Young ANU women fighting for a more equitable world

08 Mar 2022

Updated: Monday 21 March 2022

ANU law student Claudia Hodge is the epitome of this year's International Women's Day theme, 'Changing Climates: Equality today for a sustainable tomorrow'. Claudia is using her voice to highlight the many ways gender equality will help create solutions around climate change, health crises and violent conflicts. 

In her position as Youth Co-Chair of the Australian Lawyers for Human Rights Environment and Human Rights Sub-Committee, Claudia is driving change around gender inequality in the face of climate change. She warns that women and girls are facing greater vulnerability and exposure to disasters, crises, and conflicts than men. 

"Statistically, women experience higher rates of poverty than men, and therefore face more limited access to climate-resilient housing, healthcare and other resources that allow us to cope in the face of crisis," Claudia says.  

Claudia argues society needs to tackle barriers such as lower rates of education among women.  

"Without addressing these broader resource and structural constraints associated with gender inequality, women will remain disproportionately affected by disasters, conflicts and other crises," she says.  

Creating a "more equal future" for women & girls  

For Farkhondeh Akbari, this year's International Women's Day theme strongly resonates with her current research.  

"My work contributes to more women's meaningful engagement and involvement in diplomatic practice and research, on conflict resolutions and peace settlements, where women have had the least say but the most effect on their lives," Farkhondeh says. 

As a Postdoctoral Research Fellow in gender, peace, and security, Farkhondeh is hopeful that her work will contribute to creating a more equal world for women and girls.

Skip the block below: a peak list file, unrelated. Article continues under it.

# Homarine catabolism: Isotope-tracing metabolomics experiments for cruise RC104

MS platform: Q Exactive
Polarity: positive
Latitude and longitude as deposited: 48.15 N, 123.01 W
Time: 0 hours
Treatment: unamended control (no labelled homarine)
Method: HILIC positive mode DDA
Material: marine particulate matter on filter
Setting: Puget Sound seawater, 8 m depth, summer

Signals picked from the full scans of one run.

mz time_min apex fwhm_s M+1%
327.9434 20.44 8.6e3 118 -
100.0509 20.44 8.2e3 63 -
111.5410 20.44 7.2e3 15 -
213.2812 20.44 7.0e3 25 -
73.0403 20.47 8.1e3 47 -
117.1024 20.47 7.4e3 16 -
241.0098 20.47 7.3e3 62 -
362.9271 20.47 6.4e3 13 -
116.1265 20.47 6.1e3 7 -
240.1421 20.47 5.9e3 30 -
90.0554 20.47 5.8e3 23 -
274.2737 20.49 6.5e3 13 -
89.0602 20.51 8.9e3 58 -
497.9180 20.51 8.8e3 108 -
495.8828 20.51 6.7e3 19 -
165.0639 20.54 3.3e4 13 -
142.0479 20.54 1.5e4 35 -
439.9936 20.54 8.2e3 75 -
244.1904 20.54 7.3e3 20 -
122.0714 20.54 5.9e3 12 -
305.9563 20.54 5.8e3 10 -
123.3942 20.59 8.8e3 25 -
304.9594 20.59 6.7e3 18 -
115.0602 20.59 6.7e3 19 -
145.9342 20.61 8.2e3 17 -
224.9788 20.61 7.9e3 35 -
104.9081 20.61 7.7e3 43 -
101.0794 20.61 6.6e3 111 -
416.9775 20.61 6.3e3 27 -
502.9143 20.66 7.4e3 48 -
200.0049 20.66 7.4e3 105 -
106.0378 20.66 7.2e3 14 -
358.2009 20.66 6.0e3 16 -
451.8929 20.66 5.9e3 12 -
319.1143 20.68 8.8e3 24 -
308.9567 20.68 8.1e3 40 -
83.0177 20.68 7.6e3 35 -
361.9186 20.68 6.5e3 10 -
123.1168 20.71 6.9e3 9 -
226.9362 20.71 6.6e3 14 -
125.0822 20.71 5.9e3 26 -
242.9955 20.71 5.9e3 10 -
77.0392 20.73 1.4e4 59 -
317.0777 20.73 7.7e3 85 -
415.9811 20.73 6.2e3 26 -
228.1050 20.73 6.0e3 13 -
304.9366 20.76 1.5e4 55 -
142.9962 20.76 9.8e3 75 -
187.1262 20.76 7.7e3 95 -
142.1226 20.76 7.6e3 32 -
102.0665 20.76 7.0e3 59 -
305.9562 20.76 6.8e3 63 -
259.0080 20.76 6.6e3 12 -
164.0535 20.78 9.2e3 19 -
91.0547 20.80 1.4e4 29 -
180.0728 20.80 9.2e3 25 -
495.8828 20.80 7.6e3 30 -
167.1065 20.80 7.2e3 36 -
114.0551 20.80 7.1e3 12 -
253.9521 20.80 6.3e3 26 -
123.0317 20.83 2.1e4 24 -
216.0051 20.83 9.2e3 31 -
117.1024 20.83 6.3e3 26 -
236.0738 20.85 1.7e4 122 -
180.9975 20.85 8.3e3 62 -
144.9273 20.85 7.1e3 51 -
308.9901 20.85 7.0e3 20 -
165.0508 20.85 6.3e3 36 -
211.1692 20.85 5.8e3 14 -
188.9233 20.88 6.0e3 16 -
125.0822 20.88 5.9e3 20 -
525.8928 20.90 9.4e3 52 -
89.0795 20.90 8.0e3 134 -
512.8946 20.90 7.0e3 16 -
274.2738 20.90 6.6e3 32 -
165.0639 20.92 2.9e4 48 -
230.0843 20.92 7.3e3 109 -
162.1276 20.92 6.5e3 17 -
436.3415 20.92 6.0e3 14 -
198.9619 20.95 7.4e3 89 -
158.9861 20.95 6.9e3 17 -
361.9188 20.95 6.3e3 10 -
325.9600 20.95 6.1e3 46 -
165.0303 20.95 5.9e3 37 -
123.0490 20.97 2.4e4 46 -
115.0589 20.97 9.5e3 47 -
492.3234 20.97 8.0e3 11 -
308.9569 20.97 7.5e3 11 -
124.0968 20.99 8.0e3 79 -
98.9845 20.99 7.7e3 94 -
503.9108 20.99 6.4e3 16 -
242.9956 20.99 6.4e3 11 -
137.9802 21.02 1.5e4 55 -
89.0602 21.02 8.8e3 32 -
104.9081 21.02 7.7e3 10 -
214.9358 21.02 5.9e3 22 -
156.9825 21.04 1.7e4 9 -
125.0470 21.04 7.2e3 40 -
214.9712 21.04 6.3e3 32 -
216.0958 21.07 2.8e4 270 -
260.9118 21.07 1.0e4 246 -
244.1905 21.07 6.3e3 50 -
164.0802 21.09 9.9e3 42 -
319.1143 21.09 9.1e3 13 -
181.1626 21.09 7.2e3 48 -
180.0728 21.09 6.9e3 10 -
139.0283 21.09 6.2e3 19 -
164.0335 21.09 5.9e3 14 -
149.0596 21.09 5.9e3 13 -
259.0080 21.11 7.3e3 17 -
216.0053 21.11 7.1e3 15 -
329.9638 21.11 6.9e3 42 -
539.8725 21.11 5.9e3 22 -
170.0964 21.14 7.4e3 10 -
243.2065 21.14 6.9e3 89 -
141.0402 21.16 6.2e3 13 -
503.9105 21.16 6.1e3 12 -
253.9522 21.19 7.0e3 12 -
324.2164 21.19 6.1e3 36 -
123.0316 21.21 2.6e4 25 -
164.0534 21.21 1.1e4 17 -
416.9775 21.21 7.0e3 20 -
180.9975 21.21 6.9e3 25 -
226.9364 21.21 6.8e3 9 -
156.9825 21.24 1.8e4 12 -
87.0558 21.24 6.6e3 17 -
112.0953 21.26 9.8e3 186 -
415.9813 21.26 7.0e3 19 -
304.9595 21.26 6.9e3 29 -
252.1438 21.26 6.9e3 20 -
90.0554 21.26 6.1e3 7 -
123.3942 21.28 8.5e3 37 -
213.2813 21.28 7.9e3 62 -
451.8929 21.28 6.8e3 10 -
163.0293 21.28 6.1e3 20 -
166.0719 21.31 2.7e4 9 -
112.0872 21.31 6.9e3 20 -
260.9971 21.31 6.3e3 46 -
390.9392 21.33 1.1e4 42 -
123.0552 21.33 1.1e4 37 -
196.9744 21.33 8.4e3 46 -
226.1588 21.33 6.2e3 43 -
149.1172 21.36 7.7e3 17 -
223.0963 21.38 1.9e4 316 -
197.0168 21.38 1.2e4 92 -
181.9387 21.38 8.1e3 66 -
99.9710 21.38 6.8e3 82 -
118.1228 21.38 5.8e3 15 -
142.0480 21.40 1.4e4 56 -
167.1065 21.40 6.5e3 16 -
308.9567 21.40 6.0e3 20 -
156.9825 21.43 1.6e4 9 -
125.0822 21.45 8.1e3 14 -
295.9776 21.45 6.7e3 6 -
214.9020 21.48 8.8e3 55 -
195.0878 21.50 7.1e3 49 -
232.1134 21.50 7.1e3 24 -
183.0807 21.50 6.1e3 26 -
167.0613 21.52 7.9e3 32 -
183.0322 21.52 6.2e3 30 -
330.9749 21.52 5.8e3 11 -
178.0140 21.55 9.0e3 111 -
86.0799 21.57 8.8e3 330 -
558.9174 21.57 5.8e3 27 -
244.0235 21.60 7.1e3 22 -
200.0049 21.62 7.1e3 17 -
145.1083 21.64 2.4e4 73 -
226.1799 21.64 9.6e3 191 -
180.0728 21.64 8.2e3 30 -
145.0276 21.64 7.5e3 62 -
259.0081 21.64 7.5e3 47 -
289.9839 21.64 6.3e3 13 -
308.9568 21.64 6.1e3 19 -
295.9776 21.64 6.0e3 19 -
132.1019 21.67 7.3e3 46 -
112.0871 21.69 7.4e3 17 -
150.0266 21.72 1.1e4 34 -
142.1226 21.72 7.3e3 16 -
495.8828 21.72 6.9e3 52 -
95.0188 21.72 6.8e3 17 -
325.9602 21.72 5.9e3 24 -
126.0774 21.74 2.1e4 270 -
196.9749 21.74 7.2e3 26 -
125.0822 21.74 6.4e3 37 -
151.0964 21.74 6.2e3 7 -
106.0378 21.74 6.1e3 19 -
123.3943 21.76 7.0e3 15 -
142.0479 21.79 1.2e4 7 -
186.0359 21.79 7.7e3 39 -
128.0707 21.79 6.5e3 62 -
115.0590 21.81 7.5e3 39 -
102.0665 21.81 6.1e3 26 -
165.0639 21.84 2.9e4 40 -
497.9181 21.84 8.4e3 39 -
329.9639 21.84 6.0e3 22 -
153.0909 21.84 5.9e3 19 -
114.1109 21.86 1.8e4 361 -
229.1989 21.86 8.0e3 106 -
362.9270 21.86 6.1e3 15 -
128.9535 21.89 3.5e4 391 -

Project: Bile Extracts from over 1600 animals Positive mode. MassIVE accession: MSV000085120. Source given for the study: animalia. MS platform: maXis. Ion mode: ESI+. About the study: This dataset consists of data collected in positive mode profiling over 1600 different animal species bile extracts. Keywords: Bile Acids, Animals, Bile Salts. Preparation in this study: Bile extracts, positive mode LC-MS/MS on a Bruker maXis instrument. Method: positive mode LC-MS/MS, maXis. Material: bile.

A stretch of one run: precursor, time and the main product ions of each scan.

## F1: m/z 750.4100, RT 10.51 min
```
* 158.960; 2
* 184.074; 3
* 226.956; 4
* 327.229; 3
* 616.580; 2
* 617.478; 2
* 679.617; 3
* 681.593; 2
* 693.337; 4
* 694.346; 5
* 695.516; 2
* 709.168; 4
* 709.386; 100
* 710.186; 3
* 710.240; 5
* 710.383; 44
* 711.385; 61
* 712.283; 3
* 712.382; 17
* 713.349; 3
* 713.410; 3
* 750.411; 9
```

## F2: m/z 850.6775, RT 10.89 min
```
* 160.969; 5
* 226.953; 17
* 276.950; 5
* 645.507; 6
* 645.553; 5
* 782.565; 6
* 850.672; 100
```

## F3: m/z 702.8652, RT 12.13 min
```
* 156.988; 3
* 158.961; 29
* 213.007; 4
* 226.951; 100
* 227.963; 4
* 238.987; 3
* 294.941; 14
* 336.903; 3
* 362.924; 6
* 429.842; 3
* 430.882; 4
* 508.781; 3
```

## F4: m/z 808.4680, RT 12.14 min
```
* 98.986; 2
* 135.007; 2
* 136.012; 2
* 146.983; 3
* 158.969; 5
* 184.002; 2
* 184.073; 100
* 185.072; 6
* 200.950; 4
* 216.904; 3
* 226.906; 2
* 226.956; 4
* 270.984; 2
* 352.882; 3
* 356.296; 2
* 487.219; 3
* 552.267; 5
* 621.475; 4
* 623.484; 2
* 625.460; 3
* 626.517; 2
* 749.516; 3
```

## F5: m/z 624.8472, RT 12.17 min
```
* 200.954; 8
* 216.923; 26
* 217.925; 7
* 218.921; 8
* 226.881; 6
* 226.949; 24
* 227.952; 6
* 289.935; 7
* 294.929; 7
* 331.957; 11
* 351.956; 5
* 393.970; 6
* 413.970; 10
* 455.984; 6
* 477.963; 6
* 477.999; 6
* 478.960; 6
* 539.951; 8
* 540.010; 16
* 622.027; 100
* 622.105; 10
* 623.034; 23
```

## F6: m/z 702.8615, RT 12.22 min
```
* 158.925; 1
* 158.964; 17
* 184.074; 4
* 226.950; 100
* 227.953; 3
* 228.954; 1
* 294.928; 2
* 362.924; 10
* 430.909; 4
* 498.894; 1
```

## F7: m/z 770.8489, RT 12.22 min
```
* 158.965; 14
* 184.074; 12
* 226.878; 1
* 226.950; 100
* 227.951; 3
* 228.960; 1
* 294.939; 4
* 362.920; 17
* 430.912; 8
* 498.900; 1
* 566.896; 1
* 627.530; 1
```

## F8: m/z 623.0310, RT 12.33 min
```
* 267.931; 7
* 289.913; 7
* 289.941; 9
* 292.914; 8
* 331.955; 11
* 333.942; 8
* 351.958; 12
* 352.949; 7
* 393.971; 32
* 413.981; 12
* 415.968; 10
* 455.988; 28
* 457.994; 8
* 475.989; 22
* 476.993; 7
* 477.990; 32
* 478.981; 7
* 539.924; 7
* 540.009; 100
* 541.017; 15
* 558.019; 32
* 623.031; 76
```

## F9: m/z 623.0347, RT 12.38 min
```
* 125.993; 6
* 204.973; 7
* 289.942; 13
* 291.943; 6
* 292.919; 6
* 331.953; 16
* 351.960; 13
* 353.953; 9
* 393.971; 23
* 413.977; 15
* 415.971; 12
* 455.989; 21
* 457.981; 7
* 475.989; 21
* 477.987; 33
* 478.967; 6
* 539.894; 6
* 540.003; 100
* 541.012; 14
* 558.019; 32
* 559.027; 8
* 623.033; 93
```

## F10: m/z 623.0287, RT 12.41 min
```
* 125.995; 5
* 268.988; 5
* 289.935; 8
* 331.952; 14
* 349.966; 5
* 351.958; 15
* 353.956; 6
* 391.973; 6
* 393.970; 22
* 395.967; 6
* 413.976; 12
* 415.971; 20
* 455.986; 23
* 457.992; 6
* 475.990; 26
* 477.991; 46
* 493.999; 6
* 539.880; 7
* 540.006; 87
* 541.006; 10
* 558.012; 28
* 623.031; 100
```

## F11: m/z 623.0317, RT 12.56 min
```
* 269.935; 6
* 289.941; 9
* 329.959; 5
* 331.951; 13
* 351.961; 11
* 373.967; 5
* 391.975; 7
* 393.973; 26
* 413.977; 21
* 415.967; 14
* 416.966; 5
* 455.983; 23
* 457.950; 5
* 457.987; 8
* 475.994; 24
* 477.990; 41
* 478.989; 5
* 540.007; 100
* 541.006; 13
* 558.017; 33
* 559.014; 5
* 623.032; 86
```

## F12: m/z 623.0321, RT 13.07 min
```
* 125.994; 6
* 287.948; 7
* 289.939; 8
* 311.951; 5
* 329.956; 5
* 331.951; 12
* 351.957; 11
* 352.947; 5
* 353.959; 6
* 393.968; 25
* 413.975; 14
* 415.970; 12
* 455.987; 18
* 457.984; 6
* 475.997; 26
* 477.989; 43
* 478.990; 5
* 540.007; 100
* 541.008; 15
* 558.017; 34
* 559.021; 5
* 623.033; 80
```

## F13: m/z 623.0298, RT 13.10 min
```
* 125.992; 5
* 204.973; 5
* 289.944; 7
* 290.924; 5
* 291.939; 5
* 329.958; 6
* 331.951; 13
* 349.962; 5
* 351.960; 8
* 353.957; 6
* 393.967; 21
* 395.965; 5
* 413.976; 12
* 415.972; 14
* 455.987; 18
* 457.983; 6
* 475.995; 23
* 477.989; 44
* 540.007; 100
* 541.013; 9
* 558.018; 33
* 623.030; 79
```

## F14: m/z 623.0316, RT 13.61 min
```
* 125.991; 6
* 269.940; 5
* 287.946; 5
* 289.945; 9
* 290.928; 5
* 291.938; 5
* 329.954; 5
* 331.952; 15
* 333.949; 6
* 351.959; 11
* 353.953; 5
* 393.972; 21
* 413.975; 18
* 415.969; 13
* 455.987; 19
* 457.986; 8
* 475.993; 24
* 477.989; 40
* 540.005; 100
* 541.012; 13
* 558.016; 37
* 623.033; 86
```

"As a young woman from a minority group belonging to a patriarchal society, unknowingly, my presence, my voice, and my identity can be a positive pathway for many women and girls from a part of the world where gender-based violence and discrimination and elimination are openly practised," she says.  

Farkhondeh also emphasises how women working in grassroot movements are fostering real social change in achieving sustainable peace.  

"Women enroot peace and equality from within their home and communities, meaningfully contributing to the transition from war to peace," Farkhondeh says.  

"Women's participation in peacemaking is vital and directly connected to the sustainability of a peaceful and healthy future." 

Collaborative, compassionate & egalitarian leaders 

PhD scholar Amy Parry, a Research Fellow at the National Centre for Epidemiology and Population Health, investigates women's leadership in crisis response teams. 

She argues that female representation in crisis response teams needs improving. Her research has shown that organisations with a diverse and equitable workforce perform better overall and are more likely to implement policies that focus on families and communities. A recent report on global health leadership found that women comprise 70 per cent of the global health workforce, yet only hold one quarter of senior positions.  

Amy says Dr Maria Van Kerkhove, the World Health Organization technical lead of the COVID-19 pandemic, is an inspiration for women in senior leadership positions. She finds Dr Van Kerkhove to be an intelligent, experienced and compassionate leader in her direction of the WHO's COVID-19 response messages.  

"My findings have repeatedly indicated the importance of skills such as communication, collaboration, listening and empathy," Amy says. 

Women as the threads that hold communities together 

Dr Rebecca Colvin, Senior Lecturer with the Resources, Environment and Development Group at the ANU Crawford School of Public Policy, argues that "women and girls can bring new insights and approaches to spaces from which they have traditionally been excluded".  

Rebecca sees women and girls as the "threads" that hold communities together through their fostering of social equity, connection and cohesion.  

"And this is where we see many women and girls leading new and innovative efforts to imagine and realise a future ghat is sustainable, equitable, and peaceful," she says.  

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